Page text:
• Hang the second handhold (open handed) for 6 seconds
  • Rest for 20 seconds
  • Reapet this 2 more times (three in total)
  • Rest for three minutes
  • Follow this sequence for each hand hold
  • This is one set - aim for complete 2 to three sets
  • Warm down

  • Warm up
  • Hang on the first handhold for 10 seconds
  • Rest for 10 seconds
  • Hang on the hold for a further 10 times, each hang should be followed with a second rest
  • Rest 3 minutes
  • Choose a second hold and repeat the steps above
  • Do 10 hangs on a further 8 holds for a total of 100 hangs
  • Warm down

At the end of each hang you should be struggling to hold on. Try to work all grip positions (crimp, half crimp and open handed) but note that training open handed will increase your crimp strength but training crimps will not help with open hand strength. Crimps are also more damaging to tendons so be careful not to over do them.

After a period of training you might find that you can hang the holds for longer than 10 seconds. Making the muscle contract for this long is starting to train your anaerobic endurance. To keep the intensity high and produce muscular failure within the 10 seconds needed for strength training you can take a couple of approaches. Either add weight with a weight belt or make the hand holds smaller. If you are adding weight, start off with small increments (around 5kg to start off with) to reduce the risk of injury. The other option is to decrease the size of the hand holds or to do some one- handed hangs.

One-handed hangs

This is a great way to keep the intensity high enough to increase your strength. It can be very stressful on your muscles, tendons and ligaments, so make sure you warm up and cycle this sort of training every couple of weeks.

When starting this type of training you may find that you are not able to hold on to the hand holds with one hand. You can either use larger hand holds or use a pulley system to help you. Holding a rope looped around a pulley or krab with weight on the end to reduce the amount of weight you have to hold up. The more weight, the easier the hangs become.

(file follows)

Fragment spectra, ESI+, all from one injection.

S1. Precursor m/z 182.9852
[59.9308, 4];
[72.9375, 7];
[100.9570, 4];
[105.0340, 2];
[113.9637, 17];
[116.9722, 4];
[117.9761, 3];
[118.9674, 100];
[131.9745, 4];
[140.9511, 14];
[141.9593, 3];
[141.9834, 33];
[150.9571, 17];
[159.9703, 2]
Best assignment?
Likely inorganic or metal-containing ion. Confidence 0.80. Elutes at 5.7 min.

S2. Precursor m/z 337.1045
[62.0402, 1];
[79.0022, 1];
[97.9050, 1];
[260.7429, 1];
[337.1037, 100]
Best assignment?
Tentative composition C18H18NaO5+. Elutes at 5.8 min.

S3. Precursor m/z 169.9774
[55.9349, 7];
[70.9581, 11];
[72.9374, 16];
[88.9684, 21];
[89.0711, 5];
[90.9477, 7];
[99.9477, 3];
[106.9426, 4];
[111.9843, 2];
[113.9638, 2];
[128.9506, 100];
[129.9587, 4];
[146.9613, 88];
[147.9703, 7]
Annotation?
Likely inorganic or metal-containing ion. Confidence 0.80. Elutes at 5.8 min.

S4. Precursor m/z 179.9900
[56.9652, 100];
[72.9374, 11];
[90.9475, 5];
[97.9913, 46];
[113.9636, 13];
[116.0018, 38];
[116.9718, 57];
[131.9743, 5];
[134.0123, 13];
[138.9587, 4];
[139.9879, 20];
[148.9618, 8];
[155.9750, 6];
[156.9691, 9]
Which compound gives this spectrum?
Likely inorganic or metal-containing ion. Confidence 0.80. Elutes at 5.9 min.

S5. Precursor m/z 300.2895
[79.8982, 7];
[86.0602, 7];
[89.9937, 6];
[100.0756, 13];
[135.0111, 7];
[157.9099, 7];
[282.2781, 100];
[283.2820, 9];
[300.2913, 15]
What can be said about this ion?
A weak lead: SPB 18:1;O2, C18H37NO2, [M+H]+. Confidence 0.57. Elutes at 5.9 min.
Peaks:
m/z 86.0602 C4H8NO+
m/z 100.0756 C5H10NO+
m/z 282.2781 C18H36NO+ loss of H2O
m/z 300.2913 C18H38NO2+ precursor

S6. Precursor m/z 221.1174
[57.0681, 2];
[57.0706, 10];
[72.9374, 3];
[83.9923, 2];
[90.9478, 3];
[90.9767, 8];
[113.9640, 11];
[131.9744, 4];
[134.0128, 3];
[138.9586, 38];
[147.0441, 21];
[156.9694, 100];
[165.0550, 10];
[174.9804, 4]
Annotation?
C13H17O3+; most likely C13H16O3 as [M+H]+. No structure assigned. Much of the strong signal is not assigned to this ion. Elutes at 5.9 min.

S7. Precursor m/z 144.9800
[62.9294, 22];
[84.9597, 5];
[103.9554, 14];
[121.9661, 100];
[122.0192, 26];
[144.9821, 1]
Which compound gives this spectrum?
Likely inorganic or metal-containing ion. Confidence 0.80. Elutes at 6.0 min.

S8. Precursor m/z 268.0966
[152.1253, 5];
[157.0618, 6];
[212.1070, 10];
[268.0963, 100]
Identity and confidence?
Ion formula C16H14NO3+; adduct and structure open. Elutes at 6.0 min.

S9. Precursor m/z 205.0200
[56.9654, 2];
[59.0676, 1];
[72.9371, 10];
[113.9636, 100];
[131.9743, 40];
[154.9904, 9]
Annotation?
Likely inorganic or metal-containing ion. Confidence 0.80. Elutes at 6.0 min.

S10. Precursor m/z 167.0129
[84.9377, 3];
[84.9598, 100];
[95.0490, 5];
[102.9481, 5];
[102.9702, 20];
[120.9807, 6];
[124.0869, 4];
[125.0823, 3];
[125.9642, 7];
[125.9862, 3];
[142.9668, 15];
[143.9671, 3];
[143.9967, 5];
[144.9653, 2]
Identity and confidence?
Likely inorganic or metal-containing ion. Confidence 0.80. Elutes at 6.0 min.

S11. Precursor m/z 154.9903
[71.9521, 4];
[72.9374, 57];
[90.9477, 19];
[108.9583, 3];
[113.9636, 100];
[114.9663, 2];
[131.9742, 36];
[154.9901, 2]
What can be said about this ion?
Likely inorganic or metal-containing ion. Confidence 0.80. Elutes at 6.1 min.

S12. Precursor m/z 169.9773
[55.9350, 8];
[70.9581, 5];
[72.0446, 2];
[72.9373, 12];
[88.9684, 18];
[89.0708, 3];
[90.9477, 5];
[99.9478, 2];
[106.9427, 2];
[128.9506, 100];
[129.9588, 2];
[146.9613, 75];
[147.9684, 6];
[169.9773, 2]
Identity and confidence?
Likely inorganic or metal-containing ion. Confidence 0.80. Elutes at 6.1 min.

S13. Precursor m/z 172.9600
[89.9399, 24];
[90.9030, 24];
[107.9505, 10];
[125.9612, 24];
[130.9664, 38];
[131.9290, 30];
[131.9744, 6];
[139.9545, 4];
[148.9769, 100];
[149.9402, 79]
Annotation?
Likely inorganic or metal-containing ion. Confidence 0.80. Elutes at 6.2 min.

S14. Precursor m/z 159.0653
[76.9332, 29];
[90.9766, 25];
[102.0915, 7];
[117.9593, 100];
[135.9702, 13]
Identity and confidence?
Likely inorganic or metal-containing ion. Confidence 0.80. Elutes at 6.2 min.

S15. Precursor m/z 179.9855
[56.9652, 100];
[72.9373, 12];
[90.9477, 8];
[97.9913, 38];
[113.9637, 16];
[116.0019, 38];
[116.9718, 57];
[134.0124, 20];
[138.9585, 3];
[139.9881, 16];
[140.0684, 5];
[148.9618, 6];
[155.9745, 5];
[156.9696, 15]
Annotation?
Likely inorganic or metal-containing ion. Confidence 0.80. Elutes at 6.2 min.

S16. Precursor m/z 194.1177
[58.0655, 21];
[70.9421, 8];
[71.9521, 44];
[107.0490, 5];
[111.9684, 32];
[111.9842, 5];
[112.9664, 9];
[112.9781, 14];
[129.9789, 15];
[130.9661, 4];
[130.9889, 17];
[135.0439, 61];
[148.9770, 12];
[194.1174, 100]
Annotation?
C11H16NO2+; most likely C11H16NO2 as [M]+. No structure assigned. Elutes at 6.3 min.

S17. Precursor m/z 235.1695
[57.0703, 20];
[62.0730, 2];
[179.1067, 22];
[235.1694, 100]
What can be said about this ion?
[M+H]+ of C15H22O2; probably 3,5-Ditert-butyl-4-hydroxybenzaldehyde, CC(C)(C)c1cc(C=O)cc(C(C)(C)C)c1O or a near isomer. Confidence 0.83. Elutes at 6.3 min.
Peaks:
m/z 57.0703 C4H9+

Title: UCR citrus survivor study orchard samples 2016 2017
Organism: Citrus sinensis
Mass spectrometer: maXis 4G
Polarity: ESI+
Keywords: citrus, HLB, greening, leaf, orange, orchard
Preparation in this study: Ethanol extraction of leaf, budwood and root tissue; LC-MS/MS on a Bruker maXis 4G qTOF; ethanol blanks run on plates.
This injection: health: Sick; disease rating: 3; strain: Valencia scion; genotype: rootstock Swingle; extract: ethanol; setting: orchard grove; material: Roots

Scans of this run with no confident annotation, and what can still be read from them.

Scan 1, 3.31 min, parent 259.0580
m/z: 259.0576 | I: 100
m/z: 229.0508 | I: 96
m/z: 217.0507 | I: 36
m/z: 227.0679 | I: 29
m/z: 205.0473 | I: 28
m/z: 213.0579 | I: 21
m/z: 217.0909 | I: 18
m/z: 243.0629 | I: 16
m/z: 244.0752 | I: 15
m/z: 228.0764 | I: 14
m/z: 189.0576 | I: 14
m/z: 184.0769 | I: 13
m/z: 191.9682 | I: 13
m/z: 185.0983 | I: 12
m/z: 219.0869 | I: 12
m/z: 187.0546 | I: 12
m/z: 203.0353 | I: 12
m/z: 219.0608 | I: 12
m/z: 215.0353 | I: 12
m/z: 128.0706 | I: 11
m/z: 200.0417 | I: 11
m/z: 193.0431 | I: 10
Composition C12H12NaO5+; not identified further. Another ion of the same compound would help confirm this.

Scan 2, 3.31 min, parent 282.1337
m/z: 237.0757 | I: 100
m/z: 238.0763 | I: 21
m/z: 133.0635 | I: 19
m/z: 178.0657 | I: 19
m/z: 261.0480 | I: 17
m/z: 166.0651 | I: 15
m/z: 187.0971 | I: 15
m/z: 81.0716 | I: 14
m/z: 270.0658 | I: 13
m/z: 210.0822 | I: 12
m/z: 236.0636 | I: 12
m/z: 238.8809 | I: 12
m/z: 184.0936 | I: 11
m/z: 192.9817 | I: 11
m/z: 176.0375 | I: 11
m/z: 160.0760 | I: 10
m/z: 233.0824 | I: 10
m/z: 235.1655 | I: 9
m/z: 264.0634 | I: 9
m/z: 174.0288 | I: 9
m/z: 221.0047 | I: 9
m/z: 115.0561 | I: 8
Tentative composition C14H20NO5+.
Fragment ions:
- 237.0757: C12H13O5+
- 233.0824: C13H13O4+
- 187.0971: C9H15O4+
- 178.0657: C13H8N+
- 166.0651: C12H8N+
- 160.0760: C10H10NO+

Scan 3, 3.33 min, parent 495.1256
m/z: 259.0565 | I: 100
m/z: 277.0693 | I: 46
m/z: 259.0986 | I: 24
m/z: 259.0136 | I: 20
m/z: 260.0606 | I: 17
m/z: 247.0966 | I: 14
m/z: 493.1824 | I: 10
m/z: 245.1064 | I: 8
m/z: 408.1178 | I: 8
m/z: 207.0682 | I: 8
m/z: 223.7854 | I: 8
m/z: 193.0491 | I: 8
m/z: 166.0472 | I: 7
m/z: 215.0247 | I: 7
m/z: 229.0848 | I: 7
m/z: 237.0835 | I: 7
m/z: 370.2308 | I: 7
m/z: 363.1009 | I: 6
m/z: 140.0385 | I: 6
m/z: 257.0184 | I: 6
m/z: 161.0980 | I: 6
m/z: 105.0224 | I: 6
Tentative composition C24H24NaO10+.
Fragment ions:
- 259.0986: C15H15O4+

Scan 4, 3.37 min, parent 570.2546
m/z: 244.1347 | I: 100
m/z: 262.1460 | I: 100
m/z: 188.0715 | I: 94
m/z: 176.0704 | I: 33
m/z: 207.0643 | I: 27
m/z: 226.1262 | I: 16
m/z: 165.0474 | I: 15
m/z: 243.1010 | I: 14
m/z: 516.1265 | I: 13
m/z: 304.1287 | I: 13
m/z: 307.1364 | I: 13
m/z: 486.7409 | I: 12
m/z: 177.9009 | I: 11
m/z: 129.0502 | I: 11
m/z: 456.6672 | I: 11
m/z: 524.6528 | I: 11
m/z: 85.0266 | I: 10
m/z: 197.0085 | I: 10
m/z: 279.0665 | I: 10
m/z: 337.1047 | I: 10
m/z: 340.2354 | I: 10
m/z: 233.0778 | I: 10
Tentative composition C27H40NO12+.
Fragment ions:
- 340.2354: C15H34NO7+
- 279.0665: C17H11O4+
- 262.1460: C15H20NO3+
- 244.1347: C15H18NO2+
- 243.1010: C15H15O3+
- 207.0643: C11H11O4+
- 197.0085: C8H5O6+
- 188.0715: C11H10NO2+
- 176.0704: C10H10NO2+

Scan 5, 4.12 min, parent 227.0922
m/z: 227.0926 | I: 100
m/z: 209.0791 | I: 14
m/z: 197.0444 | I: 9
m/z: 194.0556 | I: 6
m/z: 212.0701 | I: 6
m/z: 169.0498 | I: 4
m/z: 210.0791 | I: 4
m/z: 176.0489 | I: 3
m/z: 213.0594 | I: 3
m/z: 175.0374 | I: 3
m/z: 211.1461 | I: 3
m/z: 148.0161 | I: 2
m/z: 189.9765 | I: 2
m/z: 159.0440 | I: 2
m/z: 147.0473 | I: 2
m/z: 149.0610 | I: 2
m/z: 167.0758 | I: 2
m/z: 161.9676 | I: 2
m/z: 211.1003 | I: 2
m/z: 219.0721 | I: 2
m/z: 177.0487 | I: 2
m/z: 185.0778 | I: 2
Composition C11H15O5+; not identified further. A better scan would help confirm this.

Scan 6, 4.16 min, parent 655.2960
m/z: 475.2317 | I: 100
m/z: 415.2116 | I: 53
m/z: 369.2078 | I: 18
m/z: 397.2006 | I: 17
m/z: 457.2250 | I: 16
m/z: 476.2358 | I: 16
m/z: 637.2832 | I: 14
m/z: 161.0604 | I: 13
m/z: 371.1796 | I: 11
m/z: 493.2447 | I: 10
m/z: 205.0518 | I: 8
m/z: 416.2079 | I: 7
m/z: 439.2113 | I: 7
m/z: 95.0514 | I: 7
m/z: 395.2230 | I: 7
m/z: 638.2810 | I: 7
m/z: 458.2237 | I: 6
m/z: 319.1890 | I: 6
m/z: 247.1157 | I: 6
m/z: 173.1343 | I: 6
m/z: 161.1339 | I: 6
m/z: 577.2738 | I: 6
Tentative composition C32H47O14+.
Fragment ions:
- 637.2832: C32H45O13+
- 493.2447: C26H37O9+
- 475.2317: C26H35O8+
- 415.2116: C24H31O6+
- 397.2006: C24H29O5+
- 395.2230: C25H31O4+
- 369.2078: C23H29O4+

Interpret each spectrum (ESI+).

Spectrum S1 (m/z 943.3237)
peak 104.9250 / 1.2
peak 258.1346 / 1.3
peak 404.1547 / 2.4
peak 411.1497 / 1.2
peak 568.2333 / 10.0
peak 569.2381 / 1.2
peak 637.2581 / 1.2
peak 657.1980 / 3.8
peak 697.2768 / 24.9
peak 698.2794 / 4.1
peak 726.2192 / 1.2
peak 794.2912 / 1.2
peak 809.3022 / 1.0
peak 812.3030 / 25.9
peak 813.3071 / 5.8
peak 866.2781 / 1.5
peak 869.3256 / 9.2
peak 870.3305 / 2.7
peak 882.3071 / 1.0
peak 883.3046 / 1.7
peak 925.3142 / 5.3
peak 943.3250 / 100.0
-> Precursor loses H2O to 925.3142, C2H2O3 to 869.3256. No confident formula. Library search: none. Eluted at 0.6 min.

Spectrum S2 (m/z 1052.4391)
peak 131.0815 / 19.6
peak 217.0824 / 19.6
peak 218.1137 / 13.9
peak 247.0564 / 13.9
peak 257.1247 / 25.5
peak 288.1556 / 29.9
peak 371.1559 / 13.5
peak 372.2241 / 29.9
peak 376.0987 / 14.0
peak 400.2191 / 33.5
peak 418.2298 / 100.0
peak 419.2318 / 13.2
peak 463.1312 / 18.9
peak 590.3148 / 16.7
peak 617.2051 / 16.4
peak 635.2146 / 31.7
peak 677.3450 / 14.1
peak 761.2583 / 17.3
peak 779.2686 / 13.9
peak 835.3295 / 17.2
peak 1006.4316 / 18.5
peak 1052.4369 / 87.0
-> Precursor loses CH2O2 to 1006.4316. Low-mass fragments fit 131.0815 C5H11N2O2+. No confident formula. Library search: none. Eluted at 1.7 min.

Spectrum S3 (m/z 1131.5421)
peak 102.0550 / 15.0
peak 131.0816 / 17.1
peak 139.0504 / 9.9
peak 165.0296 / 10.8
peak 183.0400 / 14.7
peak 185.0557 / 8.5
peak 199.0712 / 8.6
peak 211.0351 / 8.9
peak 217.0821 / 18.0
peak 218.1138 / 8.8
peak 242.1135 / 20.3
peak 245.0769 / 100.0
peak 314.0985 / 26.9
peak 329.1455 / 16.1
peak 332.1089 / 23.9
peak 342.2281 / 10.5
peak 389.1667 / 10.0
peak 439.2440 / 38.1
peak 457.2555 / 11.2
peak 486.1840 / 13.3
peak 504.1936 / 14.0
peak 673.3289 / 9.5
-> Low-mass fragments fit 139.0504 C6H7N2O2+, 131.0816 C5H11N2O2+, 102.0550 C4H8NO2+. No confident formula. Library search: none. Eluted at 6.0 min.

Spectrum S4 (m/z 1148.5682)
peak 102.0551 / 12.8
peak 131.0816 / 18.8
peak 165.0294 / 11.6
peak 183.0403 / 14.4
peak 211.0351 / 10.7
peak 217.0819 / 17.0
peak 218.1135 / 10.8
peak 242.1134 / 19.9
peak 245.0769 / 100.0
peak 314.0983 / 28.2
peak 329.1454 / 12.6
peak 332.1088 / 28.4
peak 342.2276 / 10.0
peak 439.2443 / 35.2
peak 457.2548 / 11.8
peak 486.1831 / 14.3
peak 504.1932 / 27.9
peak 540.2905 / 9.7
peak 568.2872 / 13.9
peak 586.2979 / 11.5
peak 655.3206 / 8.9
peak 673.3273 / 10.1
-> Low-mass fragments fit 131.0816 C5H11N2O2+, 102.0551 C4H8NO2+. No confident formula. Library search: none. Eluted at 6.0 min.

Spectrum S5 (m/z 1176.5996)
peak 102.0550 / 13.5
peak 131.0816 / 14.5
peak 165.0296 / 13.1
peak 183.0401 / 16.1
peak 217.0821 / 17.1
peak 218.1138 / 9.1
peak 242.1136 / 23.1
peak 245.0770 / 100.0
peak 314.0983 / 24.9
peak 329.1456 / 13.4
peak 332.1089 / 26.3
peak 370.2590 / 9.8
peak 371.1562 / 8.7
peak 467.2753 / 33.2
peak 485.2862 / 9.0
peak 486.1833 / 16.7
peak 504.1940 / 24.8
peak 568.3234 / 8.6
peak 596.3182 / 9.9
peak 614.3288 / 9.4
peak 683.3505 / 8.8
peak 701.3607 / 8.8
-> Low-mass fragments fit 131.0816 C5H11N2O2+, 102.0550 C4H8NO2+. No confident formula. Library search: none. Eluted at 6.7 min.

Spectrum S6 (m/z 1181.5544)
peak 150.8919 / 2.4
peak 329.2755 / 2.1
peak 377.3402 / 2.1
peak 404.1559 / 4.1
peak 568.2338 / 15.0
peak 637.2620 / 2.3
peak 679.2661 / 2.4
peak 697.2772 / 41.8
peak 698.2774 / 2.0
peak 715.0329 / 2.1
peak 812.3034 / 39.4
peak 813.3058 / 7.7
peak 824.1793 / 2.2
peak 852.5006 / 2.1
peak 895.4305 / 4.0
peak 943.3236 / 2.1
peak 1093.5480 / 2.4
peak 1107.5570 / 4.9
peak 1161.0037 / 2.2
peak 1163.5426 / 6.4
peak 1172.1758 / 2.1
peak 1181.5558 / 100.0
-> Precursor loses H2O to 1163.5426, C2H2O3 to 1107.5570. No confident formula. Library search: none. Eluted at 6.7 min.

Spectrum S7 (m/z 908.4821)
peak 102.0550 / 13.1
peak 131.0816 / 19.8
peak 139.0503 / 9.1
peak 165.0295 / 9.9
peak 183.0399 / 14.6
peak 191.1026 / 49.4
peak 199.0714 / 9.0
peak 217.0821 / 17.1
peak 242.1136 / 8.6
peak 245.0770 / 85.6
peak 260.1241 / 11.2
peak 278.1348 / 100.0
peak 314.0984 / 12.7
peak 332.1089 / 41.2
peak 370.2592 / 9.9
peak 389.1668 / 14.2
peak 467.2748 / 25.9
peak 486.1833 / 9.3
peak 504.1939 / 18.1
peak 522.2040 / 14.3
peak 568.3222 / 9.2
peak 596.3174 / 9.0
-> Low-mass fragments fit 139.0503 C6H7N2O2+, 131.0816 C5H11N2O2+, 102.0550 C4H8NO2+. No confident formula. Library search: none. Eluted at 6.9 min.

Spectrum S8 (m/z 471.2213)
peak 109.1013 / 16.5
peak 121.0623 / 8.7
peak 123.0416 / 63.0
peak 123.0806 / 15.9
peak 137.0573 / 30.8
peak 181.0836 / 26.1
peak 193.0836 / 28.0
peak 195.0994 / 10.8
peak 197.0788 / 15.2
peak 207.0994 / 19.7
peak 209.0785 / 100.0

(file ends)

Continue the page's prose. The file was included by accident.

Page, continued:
Just like any strength training, aim for around an 8 second hang on each arm with repeated hangs. Try three sets of 5-10 reps.

This technique can also be used for one arm lock offs and one arm pull up training.


Campus Board Training

Campus training is a highly effective training method to develop strength and power. It is based on a kind of training called Plyometrics, this type of training will not only increase your contact strength (maximum load your arm muscles can cope with) but it will also improve your power (time that your muscles need to reach there maximum contact strength). Campus training is a very intense from of training as its puts a lot of stress on your joints, tendons, ligaments, nerves and muscle fibres.

There are some good general rules when it comes to campus training.

  1. Make sure you are warmed up before campus training.
  2. You should be able to do 5 pull ups on a rung before you try this type of training.
  3. You will need at least 36 hours rest after campus training.
  4. Use an open hand grip type - this is less stressful on the fingers.
  5. Try and make the movement as controlled as possible.
  6. Stop before you get injured. If you are failing to complete exercises that you could do earlier, this is time for a break or even time to stop.
Introduction campus workouts

Accreditations

Association of Mountaineering Instructors Mountain Leader Training Association National Navigation Award Scheme British Mountaineering Council Environmentally friendly climbing courses